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News Release
RI Department of Environmental Management
235 Promenade Street, Providence, RI 02908
(401) 222-2771 TDD/(401) 222-4462

For Release: November 15, 2012
Contact: Gail Mastrati 222-4700 ext. 2402

Dog Owners Encouraged to Contact Their Veterinarian to Ensure Pets are Properly Vaccinated Against Canine Distemper and Rabies

PROVIDENCE - The Department of Environmental Management is cautioning dog owners about the re-emergence of a dog disease that is now considered rare in Rhode Island. Canine distemper was recently diagnosed in a raccoon on Prudence Island. The raccoon was submitted for testing after Island residents notified DEM about numerous raccoon deaths and a large number of raccoons that displayed abnormal behavior. DEM and the Department of Health worked with local authorities to first rule out rabies as a possible cause. When rabies was not confirmed, DEM authorized testing for canine distemper virus, which was confirmed.

Canine distemper does not affect humans. It is a virus that usually affects dogs, but can also infect raccoons, coyotes, foxes, and other wildlife. Infection in wildlife usually results in the death of the infected animal, and the disease can spread rapidly throughout a population of susceptible animals. Although there is a very effective vaccine against canine distemper that is available for use in dogs, there is no vaccine licensed for use in wildlife.

Signs of canine distemper virus infection in dogs and other animals can include respiratory signs such as cough and difficult breathing. The disease will then usually progress to involve the central nervous system and animals will then show signs of depression, abnormal behavior, abnormal gait, and eventual death. The signs of distemper infection can look identical to the signs of rabies and only laboratory tests can be used to differentiate between the two. Cats are usually resistant to infection with canine distemper virus.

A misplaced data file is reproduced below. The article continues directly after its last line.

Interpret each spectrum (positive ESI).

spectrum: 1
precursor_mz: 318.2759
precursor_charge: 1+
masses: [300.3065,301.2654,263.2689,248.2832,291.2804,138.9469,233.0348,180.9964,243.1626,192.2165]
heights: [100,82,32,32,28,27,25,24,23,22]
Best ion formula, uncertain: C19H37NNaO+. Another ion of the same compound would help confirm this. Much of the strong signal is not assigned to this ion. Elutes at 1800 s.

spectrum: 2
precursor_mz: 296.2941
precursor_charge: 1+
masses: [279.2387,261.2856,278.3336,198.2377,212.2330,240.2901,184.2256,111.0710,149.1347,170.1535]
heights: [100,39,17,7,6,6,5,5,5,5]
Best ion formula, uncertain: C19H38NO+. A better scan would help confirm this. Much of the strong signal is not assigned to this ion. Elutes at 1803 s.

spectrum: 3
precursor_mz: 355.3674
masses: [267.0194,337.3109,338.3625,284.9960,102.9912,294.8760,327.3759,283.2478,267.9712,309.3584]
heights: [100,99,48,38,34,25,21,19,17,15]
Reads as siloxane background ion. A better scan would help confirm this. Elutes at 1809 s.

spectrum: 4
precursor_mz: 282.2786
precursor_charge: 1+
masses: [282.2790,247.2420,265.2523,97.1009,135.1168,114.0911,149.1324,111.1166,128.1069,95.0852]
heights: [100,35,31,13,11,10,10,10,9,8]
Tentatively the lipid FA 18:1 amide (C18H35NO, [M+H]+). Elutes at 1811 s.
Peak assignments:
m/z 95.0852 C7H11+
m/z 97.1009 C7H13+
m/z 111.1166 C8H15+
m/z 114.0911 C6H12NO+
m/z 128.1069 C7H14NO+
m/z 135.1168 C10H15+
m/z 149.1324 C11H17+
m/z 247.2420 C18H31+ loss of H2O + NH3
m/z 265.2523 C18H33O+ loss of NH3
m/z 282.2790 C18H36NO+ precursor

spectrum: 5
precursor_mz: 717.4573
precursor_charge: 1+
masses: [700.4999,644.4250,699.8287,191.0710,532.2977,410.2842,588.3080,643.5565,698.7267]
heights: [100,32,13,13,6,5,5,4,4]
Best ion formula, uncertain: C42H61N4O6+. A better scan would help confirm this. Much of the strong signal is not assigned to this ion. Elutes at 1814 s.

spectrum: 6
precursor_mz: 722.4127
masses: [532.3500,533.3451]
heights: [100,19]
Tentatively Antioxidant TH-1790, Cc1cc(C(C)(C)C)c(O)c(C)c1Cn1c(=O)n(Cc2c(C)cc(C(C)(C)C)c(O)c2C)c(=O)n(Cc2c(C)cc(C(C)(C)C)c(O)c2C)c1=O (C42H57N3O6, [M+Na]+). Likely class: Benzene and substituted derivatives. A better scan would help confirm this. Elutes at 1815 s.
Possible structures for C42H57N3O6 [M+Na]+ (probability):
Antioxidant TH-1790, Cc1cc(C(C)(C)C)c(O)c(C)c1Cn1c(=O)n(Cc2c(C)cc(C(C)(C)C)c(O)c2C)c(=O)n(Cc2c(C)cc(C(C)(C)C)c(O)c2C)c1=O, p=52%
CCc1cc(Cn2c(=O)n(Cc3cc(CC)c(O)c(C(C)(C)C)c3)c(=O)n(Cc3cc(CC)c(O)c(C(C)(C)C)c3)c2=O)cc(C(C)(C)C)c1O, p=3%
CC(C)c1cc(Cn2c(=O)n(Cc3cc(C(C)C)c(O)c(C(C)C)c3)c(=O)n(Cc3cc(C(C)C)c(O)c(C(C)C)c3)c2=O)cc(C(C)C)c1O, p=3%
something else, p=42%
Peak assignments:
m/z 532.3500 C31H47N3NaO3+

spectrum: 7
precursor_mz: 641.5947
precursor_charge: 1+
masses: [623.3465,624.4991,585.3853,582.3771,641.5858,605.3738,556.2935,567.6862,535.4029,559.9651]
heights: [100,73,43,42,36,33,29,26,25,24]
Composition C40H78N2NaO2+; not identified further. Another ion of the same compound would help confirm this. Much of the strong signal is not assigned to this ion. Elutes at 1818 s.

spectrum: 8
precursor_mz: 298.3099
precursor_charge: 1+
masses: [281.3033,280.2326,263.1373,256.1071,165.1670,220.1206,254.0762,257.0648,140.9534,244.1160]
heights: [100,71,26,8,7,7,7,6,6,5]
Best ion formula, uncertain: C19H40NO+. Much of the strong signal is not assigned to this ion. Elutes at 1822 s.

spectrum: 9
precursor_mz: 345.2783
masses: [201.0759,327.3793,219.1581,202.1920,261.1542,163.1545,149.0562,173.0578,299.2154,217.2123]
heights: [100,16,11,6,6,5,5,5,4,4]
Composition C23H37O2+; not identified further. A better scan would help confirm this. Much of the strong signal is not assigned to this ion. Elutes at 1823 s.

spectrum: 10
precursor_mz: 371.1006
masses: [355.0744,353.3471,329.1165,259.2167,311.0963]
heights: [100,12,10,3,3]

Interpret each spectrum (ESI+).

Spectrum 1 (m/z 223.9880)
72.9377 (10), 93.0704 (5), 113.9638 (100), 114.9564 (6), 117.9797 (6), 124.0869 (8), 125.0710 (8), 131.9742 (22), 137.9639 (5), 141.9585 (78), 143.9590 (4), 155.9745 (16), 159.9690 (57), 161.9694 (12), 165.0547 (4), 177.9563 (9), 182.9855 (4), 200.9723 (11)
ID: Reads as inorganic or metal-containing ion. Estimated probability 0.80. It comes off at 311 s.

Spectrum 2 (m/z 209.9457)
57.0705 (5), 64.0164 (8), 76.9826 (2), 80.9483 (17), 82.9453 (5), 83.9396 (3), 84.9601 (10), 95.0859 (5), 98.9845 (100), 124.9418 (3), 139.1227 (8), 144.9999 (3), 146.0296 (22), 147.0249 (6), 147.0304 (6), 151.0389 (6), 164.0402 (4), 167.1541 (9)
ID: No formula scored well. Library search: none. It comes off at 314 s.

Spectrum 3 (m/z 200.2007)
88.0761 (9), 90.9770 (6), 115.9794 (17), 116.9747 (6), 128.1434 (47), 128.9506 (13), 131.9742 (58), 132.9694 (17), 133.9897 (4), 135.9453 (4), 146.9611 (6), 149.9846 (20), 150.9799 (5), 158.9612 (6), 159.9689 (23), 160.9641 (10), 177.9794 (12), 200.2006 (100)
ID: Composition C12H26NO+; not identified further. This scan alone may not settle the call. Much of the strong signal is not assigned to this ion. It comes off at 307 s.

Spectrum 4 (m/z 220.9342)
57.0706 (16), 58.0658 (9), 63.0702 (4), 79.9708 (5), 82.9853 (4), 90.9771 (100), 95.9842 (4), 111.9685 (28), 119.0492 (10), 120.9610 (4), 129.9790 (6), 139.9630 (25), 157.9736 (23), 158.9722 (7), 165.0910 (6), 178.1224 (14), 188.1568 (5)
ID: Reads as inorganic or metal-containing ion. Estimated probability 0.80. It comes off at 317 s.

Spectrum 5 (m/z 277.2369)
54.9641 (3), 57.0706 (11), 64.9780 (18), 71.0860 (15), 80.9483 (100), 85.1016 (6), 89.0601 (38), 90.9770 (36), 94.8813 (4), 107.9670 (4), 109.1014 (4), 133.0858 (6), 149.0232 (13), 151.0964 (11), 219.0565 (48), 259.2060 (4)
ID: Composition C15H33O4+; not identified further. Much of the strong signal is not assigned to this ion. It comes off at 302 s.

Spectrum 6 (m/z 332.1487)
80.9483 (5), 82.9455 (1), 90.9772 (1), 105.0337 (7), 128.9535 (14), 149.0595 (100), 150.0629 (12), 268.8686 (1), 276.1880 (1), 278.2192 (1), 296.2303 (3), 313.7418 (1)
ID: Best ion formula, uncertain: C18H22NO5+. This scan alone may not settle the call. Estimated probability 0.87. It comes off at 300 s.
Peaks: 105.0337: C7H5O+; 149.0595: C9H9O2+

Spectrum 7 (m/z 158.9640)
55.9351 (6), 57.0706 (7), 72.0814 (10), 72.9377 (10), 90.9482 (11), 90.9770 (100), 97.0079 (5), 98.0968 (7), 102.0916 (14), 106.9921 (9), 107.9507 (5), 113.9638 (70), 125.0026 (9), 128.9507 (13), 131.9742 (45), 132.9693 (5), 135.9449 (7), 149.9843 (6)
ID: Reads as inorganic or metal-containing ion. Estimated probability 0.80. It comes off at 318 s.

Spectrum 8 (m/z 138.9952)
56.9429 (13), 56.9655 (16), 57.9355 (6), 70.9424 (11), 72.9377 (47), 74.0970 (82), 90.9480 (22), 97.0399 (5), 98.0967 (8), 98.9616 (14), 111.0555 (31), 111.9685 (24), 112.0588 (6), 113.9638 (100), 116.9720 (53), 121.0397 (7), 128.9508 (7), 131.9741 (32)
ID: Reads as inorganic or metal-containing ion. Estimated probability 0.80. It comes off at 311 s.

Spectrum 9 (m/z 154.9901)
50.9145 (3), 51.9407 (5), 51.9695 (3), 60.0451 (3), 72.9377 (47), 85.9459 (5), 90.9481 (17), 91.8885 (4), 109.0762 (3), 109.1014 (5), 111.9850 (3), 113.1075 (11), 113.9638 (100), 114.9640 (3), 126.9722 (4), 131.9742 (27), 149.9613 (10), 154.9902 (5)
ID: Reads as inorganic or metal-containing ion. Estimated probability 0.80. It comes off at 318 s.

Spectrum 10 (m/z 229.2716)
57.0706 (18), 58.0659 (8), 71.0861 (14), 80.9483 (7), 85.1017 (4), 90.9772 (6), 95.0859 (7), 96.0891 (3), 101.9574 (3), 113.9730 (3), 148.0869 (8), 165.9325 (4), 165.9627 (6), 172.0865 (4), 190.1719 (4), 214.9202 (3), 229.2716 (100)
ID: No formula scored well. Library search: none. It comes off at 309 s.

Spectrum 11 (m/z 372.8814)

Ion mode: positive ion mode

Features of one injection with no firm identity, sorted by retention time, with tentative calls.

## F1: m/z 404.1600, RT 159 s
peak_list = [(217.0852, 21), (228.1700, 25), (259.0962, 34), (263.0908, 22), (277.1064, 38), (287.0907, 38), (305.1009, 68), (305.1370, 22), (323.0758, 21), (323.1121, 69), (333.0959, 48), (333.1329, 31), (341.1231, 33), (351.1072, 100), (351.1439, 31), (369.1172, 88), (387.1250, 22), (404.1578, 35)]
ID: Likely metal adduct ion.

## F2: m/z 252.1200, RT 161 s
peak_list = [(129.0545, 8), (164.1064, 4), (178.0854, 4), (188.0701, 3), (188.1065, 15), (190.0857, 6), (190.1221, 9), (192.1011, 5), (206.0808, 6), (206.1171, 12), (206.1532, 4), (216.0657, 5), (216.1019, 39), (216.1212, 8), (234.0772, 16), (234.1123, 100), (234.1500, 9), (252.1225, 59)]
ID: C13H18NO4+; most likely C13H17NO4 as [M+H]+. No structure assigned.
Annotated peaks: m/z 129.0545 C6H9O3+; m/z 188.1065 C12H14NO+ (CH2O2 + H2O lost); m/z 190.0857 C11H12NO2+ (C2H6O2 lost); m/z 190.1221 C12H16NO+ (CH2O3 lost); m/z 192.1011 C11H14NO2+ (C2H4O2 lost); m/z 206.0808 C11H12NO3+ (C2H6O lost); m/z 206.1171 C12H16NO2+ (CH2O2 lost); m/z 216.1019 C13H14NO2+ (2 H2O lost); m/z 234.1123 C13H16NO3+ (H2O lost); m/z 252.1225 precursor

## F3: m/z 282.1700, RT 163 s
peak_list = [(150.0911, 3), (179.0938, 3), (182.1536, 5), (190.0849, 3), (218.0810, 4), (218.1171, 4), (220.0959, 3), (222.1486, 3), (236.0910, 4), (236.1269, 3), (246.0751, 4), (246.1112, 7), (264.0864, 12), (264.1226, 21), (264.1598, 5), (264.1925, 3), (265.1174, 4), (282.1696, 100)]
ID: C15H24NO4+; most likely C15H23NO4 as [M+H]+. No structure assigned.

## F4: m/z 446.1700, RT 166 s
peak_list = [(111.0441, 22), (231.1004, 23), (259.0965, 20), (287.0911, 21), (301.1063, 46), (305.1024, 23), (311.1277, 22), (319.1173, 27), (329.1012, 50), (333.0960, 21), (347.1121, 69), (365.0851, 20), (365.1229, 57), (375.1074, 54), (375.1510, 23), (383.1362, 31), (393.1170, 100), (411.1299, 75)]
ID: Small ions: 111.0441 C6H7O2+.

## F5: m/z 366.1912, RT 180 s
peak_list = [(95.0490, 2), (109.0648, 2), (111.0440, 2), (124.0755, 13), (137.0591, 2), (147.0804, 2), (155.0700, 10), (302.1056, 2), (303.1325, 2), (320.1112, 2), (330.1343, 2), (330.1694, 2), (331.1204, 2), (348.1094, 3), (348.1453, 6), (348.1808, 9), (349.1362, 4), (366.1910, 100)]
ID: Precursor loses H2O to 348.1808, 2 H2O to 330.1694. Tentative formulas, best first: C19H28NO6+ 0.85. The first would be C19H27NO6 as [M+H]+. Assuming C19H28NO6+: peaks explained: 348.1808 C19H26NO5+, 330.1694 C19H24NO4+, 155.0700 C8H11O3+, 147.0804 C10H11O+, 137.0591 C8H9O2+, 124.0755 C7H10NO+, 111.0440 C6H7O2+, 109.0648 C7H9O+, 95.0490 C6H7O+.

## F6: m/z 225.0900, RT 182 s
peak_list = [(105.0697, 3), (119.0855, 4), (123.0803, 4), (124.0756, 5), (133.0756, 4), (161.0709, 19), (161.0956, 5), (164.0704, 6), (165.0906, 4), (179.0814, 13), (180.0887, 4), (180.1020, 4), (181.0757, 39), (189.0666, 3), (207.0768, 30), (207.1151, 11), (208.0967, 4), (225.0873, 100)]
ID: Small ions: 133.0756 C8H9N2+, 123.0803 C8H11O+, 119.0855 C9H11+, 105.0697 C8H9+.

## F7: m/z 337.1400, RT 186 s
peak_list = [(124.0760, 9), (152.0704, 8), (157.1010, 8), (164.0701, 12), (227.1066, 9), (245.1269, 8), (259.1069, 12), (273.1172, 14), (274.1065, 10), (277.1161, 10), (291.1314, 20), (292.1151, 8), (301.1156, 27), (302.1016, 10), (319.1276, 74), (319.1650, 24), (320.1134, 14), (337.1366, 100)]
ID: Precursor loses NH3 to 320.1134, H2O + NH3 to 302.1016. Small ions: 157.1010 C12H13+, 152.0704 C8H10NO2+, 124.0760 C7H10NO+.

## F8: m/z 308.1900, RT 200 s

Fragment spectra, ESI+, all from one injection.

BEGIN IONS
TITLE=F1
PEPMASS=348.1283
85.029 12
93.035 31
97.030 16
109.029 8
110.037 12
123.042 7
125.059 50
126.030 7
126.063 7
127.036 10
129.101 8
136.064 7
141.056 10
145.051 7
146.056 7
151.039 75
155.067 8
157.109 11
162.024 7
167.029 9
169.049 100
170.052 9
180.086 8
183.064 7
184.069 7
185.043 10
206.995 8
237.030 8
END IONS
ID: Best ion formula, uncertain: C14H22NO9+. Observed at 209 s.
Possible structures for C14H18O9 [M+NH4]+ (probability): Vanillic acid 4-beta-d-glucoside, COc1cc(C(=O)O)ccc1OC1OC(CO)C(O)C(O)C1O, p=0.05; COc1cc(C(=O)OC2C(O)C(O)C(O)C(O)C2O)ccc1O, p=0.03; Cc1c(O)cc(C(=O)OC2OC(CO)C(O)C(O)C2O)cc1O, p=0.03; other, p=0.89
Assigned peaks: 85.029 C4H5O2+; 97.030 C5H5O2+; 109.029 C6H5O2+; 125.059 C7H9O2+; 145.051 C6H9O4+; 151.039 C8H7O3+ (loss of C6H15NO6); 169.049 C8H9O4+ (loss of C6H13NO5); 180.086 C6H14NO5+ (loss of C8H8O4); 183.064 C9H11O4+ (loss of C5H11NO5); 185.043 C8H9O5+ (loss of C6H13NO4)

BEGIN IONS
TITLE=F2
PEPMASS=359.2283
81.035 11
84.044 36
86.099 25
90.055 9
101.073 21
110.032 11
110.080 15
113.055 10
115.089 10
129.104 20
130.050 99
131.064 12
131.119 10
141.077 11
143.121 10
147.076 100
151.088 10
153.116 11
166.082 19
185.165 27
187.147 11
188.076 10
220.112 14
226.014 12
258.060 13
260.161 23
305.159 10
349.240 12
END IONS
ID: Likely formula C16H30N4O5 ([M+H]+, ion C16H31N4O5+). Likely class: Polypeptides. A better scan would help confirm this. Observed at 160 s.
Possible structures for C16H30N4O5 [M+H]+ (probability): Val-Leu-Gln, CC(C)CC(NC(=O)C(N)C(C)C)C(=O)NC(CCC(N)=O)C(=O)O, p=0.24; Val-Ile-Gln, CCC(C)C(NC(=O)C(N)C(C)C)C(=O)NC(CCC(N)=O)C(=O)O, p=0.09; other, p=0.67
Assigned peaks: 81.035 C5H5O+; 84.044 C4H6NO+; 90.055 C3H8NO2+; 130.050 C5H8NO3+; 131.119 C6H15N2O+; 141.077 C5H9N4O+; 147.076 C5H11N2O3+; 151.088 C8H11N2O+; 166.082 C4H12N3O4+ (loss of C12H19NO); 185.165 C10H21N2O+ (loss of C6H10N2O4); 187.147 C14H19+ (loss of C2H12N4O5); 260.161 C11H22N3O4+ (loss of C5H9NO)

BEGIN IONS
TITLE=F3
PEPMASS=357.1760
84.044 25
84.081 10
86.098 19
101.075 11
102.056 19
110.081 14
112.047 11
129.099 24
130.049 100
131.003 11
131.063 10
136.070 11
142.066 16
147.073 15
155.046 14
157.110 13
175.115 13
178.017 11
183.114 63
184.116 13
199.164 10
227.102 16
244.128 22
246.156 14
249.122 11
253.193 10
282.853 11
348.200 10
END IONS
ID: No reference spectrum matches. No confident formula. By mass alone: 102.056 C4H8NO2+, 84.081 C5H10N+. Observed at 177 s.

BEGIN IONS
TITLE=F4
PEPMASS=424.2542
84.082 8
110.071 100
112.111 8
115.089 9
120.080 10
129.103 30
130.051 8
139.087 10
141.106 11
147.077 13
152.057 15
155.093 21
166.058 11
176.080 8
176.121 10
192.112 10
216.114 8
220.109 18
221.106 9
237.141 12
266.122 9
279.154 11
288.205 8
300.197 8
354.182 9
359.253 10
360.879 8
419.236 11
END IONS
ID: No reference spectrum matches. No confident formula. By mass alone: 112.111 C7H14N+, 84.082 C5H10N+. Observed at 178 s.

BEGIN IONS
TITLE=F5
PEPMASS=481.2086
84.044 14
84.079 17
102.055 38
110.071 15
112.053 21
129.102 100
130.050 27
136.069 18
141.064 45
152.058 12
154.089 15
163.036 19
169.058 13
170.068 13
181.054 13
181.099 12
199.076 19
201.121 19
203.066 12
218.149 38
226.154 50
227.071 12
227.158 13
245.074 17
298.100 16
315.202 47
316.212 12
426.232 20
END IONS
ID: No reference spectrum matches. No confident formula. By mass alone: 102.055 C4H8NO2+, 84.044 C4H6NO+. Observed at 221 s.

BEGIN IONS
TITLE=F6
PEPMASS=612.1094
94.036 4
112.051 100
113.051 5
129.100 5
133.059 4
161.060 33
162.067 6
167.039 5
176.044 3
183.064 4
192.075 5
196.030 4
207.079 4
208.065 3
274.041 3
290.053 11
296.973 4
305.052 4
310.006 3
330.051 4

Rhode Island State Veterinarian Scott Marshall, DVM is advising all dog owners to contact their veterinarian to determine if their dog is properly vaccinated against distemper and rabies. Dr. Marshall also offers the following advice in order to protect pets and property:
  • Secure all garbage so that wild animals are not attracted
  • Do not feed cats and dogs outdoors as wild animals are often attracted to the food
  • Avoid all contact with wild animals, especially those that appear sick
  • Report all contact between wild animals and humans, or between wild animals and domestic animals to your local animal control officer or police department
  • Do not allow dogs and cats to run at large
  • Confine your pets to avoid contact with wildlife
According to Dr. Marshall, rabies and distemper can look exactly alike. "Canine distemper is no threat to people, but rabies can be deadly," he said. "Residents must not make any assumptions about which disease a sick wild animal may have. Instead, people need to immediately report all contact with wildlife to the proper authorities."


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